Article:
File1, 2, & 3 for jdo:


INFO300

File1:

Cyber security is the practice of ensuring the integrity,
confidentiality and availability of information. It represents the ability
to defend against and recover from accidents like hard drive failures or
power outages, and from attacks by adversaries. The latter includes
everyone from script kiddies to hackers and criminal groups capable of
executing advanced persistent threats, and they pose serious threats to
the enterprise.
Security should be top of mind across the enterprise, and come
come with a mandate from senior management. The fragility of the
information world we now live in also demands strong cyber security
standards and that employees are properly trained. All code, for example,
has bugs, and some of those bugs are security flaws. Develops are only
human, after all.
All companies will experience some kind of cyber attack, even if
strong controls are in place. An attacker will always exploit the weakest
link, and many attacks are easily preventable by performing basic security
tasks, sometimes referred to as "cyber hygiene." A surgeon would never
eneter an operating room without washing their hands first. Likewise, an
enterprise has a duty to perform the basic elements of cyber security care
such as maintaining strong authentication practices and not storing
sensitive data where it is openly accesible.

File2:

Bitcoin is a new currency that was created in 2009 by an unknown
person using the alias Satoshi Nakamoto. Transactions are made with no
middle men - meaning, no banks! Bitcoin can be used to book hotels on
Expedia, shop for furniture on Overstock and buy Xbox games. But much of
the hype is about getting rich by traading it. The price of bitcoin
skyrocketed into the thousands in 2017.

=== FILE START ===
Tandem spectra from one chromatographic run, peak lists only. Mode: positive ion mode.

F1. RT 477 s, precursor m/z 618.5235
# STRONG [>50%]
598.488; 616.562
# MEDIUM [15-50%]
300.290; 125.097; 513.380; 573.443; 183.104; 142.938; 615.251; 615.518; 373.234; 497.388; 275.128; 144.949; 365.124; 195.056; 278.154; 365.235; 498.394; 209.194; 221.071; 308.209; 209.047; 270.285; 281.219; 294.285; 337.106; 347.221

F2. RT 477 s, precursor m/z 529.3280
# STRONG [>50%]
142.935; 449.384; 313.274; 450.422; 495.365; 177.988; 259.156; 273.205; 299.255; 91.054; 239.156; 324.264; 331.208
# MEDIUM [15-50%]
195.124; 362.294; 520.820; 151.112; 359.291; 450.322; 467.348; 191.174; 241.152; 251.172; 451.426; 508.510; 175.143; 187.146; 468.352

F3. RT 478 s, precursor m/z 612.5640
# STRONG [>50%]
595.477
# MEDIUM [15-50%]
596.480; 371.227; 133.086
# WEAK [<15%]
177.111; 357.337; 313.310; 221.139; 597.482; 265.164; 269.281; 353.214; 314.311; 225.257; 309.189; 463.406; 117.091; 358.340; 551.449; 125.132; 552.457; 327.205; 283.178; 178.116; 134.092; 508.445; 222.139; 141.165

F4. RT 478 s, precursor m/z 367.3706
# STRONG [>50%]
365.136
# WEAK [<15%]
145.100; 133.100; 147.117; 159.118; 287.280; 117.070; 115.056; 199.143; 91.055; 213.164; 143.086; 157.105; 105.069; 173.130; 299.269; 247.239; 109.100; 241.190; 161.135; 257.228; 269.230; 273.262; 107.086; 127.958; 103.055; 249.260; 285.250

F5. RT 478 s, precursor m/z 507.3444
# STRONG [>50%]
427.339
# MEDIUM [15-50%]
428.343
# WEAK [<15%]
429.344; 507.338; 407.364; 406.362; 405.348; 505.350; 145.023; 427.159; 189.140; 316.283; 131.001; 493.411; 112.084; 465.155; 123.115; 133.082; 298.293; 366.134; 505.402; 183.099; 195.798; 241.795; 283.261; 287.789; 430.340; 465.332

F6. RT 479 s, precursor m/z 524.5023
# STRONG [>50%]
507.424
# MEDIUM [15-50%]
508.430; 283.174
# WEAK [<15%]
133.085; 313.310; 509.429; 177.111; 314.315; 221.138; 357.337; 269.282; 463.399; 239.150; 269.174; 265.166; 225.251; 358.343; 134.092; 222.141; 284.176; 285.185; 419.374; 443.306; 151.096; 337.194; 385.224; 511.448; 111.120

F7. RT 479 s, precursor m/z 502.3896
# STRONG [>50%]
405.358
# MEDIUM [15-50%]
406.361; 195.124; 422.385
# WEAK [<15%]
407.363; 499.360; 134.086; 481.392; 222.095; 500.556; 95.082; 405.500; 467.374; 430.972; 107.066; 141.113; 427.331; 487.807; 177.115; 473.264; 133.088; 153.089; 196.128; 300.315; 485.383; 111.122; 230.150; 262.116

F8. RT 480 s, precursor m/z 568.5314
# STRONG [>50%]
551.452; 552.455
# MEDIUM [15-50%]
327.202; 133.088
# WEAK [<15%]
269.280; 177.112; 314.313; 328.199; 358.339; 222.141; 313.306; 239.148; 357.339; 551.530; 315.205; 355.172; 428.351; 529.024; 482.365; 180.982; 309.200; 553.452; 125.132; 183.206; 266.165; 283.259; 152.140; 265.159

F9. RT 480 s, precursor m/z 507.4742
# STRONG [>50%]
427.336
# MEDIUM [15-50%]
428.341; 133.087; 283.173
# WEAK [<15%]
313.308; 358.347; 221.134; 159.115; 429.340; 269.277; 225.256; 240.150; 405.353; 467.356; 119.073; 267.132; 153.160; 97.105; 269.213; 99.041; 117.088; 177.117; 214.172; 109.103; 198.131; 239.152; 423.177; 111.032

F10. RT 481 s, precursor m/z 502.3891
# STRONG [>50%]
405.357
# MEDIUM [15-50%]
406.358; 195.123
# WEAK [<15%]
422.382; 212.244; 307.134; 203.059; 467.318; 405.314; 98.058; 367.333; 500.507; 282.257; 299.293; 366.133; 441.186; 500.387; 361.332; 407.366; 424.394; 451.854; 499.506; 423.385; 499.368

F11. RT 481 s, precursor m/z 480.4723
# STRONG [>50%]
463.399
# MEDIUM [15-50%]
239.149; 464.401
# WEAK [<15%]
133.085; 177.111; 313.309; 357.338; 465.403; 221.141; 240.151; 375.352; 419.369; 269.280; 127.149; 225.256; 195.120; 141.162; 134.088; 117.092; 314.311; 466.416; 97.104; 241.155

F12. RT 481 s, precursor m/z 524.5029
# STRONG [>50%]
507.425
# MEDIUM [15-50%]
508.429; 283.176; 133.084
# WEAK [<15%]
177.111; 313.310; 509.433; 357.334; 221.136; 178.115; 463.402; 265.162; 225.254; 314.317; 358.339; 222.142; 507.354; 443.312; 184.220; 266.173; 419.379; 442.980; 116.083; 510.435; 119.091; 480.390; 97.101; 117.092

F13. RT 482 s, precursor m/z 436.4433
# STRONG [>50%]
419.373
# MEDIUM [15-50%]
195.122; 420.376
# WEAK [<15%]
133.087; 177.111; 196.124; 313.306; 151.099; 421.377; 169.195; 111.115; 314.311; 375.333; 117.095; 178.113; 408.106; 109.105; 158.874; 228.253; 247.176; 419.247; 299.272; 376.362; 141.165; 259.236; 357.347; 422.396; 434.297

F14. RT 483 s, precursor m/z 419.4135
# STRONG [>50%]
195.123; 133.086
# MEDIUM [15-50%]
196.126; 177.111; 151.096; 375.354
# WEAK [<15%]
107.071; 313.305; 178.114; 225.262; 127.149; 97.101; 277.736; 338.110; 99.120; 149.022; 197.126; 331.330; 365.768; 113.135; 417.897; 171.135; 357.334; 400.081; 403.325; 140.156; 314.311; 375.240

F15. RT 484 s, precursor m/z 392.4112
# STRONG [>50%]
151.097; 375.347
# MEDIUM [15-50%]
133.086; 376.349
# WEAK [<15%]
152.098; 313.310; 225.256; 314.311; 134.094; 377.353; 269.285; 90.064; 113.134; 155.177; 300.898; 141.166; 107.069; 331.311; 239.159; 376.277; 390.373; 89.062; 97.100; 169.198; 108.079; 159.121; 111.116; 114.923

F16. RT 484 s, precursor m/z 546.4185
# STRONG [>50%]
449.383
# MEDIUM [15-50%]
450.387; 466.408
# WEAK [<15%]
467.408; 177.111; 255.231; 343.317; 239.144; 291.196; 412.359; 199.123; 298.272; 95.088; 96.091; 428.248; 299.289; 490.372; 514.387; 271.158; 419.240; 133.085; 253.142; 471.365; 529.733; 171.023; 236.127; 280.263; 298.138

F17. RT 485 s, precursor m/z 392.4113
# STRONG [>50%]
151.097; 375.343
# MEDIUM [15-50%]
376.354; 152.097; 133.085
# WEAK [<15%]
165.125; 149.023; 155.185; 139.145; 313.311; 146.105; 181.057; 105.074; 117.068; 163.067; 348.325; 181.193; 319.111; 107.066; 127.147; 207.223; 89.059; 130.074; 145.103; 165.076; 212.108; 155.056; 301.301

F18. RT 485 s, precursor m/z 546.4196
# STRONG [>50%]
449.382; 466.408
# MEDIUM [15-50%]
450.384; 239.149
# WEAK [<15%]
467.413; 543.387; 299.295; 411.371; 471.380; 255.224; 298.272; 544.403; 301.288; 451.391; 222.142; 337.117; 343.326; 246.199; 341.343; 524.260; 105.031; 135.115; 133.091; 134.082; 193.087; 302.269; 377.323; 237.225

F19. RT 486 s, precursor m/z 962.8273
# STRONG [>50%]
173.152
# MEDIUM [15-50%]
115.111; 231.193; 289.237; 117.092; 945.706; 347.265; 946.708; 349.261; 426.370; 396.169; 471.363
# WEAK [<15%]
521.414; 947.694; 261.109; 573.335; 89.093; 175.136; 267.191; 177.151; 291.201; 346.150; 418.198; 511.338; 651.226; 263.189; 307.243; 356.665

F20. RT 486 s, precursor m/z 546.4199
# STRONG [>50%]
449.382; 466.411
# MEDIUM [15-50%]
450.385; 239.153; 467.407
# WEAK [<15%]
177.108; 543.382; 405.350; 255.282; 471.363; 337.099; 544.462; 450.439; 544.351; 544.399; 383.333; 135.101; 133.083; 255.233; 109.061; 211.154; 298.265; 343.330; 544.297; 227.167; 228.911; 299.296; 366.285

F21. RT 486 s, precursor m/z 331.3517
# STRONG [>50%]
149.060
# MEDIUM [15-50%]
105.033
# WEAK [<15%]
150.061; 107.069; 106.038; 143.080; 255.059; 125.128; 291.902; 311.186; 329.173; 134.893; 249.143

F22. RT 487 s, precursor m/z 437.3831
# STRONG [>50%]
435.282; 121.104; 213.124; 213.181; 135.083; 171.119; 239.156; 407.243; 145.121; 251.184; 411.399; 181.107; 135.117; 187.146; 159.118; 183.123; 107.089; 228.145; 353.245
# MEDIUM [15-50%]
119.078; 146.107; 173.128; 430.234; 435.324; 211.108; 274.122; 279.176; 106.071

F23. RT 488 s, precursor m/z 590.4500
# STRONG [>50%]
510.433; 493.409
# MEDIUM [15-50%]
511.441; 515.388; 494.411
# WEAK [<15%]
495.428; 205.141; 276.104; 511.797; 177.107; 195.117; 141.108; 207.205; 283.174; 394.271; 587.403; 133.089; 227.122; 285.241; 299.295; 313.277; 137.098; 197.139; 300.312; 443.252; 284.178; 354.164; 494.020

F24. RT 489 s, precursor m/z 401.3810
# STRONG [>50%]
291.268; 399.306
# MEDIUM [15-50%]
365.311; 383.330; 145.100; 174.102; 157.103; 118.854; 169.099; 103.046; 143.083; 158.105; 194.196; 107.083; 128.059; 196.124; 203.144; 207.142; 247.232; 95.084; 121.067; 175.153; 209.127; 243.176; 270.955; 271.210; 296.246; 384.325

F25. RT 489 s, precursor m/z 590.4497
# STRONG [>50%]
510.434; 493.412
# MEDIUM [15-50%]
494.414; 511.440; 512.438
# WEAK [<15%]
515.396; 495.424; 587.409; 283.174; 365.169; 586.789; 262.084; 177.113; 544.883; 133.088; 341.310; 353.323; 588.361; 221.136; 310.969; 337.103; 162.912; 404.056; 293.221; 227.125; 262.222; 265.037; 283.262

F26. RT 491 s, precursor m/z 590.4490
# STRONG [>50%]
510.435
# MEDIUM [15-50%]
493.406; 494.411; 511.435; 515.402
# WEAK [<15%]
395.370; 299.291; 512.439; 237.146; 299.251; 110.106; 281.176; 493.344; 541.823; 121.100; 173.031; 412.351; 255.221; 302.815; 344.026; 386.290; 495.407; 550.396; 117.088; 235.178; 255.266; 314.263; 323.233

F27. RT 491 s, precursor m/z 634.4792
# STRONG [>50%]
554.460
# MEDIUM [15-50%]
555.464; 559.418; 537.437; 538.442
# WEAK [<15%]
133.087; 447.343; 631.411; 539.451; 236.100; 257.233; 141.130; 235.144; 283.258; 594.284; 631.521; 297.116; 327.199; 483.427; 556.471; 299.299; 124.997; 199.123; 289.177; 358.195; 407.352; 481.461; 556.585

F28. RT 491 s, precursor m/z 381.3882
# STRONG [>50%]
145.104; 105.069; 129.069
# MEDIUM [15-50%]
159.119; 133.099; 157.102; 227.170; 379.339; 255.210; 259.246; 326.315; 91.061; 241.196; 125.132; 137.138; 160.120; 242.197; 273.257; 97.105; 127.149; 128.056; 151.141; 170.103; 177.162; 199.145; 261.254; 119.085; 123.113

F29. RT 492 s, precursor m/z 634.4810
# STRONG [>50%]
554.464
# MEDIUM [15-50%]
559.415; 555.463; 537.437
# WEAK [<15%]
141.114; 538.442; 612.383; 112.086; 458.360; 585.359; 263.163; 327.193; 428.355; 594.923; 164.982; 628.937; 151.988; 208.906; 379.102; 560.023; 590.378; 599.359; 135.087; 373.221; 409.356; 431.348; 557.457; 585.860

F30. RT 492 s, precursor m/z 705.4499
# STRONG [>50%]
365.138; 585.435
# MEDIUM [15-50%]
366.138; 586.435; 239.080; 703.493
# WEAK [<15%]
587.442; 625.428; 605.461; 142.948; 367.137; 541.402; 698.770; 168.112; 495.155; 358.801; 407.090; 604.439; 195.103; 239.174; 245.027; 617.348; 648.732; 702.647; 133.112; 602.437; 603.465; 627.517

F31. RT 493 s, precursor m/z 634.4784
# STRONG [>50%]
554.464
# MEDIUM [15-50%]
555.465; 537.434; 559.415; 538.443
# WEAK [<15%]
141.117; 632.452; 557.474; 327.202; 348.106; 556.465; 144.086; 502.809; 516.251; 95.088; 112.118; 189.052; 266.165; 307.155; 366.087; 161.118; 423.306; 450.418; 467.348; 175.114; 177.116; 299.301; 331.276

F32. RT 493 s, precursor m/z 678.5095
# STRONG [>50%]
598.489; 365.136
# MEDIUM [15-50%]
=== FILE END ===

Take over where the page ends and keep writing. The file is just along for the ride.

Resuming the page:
Bitcoins can be used to buy merchandise anonymously. In addition,
international payments are easy and cheap because bitcoins are not tied
to any country or subject to regulation. Small businesses may like them
because there are no credit card fees. Some people just buy bitcoins as an
investment, hoping they'll go up in value.
Many marketplaces called "bitcoin exchanges" allow people to buy
or sell bitcoins using different currencies. Coinbase is a leading
exchange, along with Bitstamp and Bitfinex. But security can be a concern:
bicoins worth tens of millions of dollars were stolen from Bitfinex when
it was hacked in 2016.

File3:

The images you see on your monitor are made of tiny dots called
pixels. At most common resolution settings, a screen displays over a
million pixels, and the computer has to decide what to do with everyone in
order to create an image. To do this, it needs a translator -- something
to take binary data from CPU and turn it into a picture you can see.
Unless a computer has graphics capability built into the motherboard,
that translation takes place on the graphics card.
A graphics card's job is complex, but its principles and
components are easy to understand. In this article, we will look at the
basic parts of a video card and what they do. We'll also examine the
factors that work together to make a fast, efficient graphics card.
Think of a computer as a company with its own art department.
When people in the company want a piece of artwork, they send a request to
the art department. The art department decides how to create the image
and then puts it on paper. The end result is that someone's idea becomes
an actual, viewable picture. Similarily, a graphics card works along the
same principles. The CPU, working in conjunction with software
applications, sends information about the image to the graphics card. The
graphics card decides how to use the pixels on the screen to create the
image. It then sends that information to the monitor through cable.

No lines are longer than 80 characters, TYVM. Other specified properties aren't being scored automatically at this time so this is not necessarily good news...